The kind future of fish feed

FeedKind Protein
25 September 2015

Demand for fisheries has been growing at 6-8% a year. However, the global production of fishmeal has been steady at 5 million tonnes a year, as limited by the number of global fisheries. This divergence has put pressure on fish prices.

Similar to the way the yeast-extract sandwich spread Marmite is produced, new fish and animal feedstock FeedKind offers an alternative to conventional fish feed like fishmeal and soy protein, which can put pressure on land and wild marine fish populations. Its production uses minimal land and water and it is a non-GMO food source. It uses methane gas released from the anaerobic digestion of waste organic material.

The manufacturing process is called natural proprietary fermentation, with methane as the breeding grounds for methylococcus capsulatus, a naturally occurring single cell organism. The gas acts as their main source of carbon and energy, allowing them to grow and produce a high quality microbial bio protein that can be harvested, dried and pelletised. FeedKind aims to purchase renewable sources of gas from anaerobic digesters and landfill biogas producers. This is a more sustainable option, as the reuse of waste products is a closed loop system of materials and energy.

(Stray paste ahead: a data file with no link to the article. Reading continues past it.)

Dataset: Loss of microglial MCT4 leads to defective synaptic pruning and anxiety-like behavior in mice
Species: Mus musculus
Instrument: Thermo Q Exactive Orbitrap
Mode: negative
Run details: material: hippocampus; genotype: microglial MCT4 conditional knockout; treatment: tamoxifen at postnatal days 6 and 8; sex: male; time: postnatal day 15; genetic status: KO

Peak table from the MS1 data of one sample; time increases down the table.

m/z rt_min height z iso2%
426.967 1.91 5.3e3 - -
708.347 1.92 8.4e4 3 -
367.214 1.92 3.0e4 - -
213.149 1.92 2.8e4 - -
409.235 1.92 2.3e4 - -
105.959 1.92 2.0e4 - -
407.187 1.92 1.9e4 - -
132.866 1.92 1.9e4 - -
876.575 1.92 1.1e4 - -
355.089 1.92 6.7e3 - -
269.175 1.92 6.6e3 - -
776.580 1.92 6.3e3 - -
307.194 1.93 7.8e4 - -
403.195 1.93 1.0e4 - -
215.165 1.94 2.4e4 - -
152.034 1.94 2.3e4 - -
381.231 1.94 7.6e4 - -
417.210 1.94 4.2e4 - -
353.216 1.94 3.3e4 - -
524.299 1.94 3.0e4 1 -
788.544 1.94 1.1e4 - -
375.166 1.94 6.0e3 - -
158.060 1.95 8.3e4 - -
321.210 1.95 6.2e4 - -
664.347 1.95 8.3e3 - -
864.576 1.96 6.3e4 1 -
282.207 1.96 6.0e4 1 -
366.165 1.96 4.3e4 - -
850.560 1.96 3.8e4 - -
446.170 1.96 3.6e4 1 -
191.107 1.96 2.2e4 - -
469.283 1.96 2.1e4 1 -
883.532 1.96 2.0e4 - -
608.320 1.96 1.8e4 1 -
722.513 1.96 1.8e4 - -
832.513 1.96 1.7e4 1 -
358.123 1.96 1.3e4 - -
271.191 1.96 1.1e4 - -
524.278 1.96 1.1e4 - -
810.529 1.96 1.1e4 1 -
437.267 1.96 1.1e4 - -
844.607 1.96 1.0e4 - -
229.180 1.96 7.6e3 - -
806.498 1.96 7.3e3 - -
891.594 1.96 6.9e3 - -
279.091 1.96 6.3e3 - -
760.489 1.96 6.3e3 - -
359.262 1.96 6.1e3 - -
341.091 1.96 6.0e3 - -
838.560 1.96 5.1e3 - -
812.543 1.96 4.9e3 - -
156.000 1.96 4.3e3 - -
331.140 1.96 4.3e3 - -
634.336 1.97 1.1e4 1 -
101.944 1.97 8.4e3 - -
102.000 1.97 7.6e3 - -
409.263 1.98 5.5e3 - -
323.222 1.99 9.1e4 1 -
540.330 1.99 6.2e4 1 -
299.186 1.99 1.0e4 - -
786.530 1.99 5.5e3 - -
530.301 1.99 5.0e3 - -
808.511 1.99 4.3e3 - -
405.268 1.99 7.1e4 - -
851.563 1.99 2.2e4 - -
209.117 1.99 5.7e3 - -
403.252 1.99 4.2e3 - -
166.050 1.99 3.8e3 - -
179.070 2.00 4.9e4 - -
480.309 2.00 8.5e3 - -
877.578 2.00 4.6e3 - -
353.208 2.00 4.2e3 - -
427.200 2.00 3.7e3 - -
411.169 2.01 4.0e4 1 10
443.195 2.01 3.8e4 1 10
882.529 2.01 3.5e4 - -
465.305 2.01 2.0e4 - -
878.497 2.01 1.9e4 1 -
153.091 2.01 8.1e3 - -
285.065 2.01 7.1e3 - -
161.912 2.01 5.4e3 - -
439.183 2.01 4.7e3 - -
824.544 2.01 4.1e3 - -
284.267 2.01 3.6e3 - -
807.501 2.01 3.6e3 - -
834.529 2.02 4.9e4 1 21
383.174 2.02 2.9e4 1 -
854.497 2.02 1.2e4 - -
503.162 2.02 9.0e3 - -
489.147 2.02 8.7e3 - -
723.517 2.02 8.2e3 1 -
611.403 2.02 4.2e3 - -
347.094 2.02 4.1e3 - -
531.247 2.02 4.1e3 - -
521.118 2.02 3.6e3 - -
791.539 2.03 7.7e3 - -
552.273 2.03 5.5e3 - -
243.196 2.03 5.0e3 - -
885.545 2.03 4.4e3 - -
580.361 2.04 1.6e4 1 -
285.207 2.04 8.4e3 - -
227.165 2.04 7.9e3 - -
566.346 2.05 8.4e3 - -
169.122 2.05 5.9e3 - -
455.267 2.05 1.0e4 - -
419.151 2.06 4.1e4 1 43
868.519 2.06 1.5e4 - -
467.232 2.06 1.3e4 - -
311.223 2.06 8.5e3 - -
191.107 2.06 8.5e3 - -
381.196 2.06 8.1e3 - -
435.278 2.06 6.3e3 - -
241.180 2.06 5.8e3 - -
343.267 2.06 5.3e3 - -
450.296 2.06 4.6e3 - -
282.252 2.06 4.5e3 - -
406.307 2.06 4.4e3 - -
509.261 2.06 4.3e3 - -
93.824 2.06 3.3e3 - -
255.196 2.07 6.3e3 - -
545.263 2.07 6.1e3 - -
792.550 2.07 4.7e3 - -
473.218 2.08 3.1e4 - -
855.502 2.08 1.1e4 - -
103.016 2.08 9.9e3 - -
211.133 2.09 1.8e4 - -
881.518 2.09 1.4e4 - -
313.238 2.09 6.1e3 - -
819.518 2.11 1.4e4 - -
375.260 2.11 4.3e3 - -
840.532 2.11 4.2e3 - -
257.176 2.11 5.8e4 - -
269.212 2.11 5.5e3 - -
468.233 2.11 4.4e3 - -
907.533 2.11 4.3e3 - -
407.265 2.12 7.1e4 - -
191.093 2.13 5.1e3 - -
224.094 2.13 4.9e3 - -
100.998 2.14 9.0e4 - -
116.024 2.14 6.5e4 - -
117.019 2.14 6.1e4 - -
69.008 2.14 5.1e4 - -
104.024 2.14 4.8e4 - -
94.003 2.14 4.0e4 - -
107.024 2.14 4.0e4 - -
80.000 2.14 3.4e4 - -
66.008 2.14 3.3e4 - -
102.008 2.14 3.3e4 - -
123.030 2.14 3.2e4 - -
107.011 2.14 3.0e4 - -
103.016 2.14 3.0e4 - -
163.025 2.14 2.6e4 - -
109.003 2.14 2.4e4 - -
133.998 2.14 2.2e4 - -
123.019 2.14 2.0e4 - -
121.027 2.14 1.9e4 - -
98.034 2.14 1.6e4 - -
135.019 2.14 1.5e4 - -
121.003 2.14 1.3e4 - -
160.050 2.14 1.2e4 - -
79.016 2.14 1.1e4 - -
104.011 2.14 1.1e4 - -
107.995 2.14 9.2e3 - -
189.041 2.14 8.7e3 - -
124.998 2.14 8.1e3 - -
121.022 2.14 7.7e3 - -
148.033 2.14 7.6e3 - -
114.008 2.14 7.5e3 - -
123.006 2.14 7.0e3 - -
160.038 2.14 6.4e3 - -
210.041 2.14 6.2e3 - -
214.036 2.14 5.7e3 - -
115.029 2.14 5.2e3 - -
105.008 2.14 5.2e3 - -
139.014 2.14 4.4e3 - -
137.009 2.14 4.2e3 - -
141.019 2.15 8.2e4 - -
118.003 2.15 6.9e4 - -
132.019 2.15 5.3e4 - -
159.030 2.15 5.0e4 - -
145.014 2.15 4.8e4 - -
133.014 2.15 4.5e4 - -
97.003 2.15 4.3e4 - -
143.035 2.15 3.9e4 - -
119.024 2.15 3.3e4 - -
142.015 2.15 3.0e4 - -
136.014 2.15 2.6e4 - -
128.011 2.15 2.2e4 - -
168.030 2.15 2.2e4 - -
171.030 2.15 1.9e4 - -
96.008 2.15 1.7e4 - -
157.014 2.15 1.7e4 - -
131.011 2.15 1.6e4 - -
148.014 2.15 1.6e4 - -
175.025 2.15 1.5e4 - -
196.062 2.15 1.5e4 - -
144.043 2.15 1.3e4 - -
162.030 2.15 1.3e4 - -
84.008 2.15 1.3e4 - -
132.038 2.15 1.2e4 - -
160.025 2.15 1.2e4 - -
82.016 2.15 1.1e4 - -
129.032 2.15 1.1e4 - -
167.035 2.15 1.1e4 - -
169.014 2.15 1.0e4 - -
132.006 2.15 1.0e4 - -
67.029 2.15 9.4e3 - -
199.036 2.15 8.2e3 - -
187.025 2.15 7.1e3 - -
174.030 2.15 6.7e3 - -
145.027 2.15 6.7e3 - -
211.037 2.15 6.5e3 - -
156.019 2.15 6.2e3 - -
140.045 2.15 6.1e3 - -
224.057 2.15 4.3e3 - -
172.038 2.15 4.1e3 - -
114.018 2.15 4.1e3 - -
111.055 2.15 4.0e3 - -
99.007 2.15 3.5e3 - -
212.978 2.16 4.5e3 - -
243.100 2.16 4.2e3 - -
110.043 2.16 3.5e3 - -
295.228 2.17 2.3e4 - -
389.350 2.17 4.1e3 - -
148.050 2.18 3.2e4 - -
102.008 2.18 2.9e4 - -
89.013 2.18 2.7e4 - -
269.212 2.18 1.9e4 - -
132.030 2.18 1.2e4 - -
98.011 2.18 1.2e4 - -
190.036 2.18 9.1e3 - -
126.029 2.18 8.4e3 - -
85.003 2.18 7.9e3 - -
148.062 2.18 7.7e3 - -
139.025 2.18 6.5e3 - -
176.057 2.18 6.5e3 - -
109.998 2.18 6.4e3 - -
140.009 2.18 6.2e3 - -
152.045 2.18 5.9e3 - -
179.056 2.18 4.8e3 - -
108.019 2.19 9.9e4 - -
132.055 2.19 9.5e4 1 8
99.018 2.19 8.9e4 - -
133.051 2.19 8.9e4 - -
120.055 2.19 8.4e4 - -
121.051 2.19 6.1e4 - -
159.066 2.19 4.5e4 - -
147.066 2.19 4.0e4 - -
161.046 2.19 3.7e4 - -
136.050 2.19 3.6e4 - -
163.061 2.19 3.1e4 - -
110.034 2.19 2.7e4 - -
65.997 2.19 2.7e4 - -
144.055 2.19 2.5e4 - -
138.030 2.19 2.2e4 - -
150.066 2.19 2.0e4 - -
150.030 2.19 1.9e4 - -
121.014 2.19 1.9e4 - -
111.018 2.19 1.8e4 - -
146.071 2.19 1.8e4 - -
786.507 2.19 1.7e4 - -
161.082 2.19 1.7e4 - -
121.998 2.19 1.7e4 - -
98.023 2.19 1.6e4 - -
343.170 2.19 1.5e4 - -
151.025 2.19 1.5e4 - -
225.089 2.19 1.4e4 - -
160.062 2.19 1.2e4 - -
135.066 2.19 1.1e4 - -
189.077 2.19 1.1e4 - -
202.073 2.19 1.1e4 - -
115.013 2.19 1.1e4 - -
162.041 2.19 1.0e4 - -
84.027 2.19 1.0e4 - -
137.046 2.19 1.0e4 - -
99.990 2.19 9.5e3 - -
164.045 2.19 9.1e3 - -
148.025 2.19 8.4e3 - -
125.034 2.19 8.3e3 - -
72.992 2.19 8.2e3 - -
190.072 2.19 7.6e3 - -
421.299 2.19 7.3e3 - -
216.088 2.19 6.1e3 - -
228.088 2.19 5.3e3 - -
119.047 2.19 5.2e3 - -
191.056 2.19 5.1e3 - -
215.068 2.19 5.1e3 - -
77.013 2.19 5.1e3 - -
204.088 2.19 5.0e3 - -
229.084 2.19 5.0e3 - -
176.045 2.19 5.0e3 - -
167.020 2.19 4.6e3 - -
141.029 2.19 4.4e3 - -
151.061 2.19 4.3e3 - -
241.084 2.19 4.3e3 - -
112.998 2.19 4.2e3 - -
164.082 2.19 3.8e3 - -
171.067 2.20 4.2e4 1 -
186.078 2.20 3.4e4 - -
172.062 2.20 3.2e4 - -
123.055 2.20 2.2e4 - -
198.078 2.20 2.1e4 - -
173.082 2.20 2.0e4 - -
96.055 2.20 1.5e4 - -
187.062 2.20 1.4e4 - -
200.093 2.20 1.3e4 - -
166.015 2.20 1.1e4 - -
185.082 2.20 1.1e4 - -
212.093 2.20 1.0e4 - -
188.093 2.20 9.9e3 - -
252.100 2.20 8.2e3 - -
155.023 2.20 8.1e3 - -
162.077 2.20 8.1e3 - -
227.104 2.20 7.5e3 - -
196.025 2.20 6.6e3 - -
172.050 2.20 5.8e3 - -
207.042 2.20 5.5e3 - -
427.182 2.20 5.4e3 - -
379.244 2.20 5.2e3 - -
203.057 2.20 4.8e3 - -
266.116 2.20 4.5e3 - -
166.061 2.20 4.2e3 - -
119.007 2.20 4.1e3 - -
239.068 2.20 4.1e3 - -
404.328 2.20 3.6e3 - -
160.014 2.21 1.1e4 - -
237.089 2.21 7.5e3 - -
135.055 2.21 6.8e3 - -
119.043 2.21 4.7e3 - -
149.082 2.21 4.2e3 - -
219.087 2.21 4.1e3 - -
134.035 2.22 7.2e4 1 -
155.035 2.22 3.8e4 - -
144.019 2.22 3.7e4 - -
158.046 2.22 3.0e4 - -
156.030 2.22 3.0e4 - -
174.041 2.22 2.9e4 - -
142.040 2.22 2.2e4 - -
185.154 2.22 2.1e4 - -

The potential is huge. FeedKind gained EU approval in 2011 for consumption in not only fish, but all other animal groups except humans. All going well, production will begin at the end of 2017/ start of 2018, when they hope to begin producing 80,000 tonnes of feed annually in Scotland and Norway.

Adapted from a piece by Gillian Phair for the Futures Centre.

Submitted by

Lisa Goldapple, Editor, Atlas of the Future

Project leader

Alan Shaw, President and CEO, Calysta

Location

USA (Palo Alto)

Tags: Animals, Fish, Organics.

Creative Commons License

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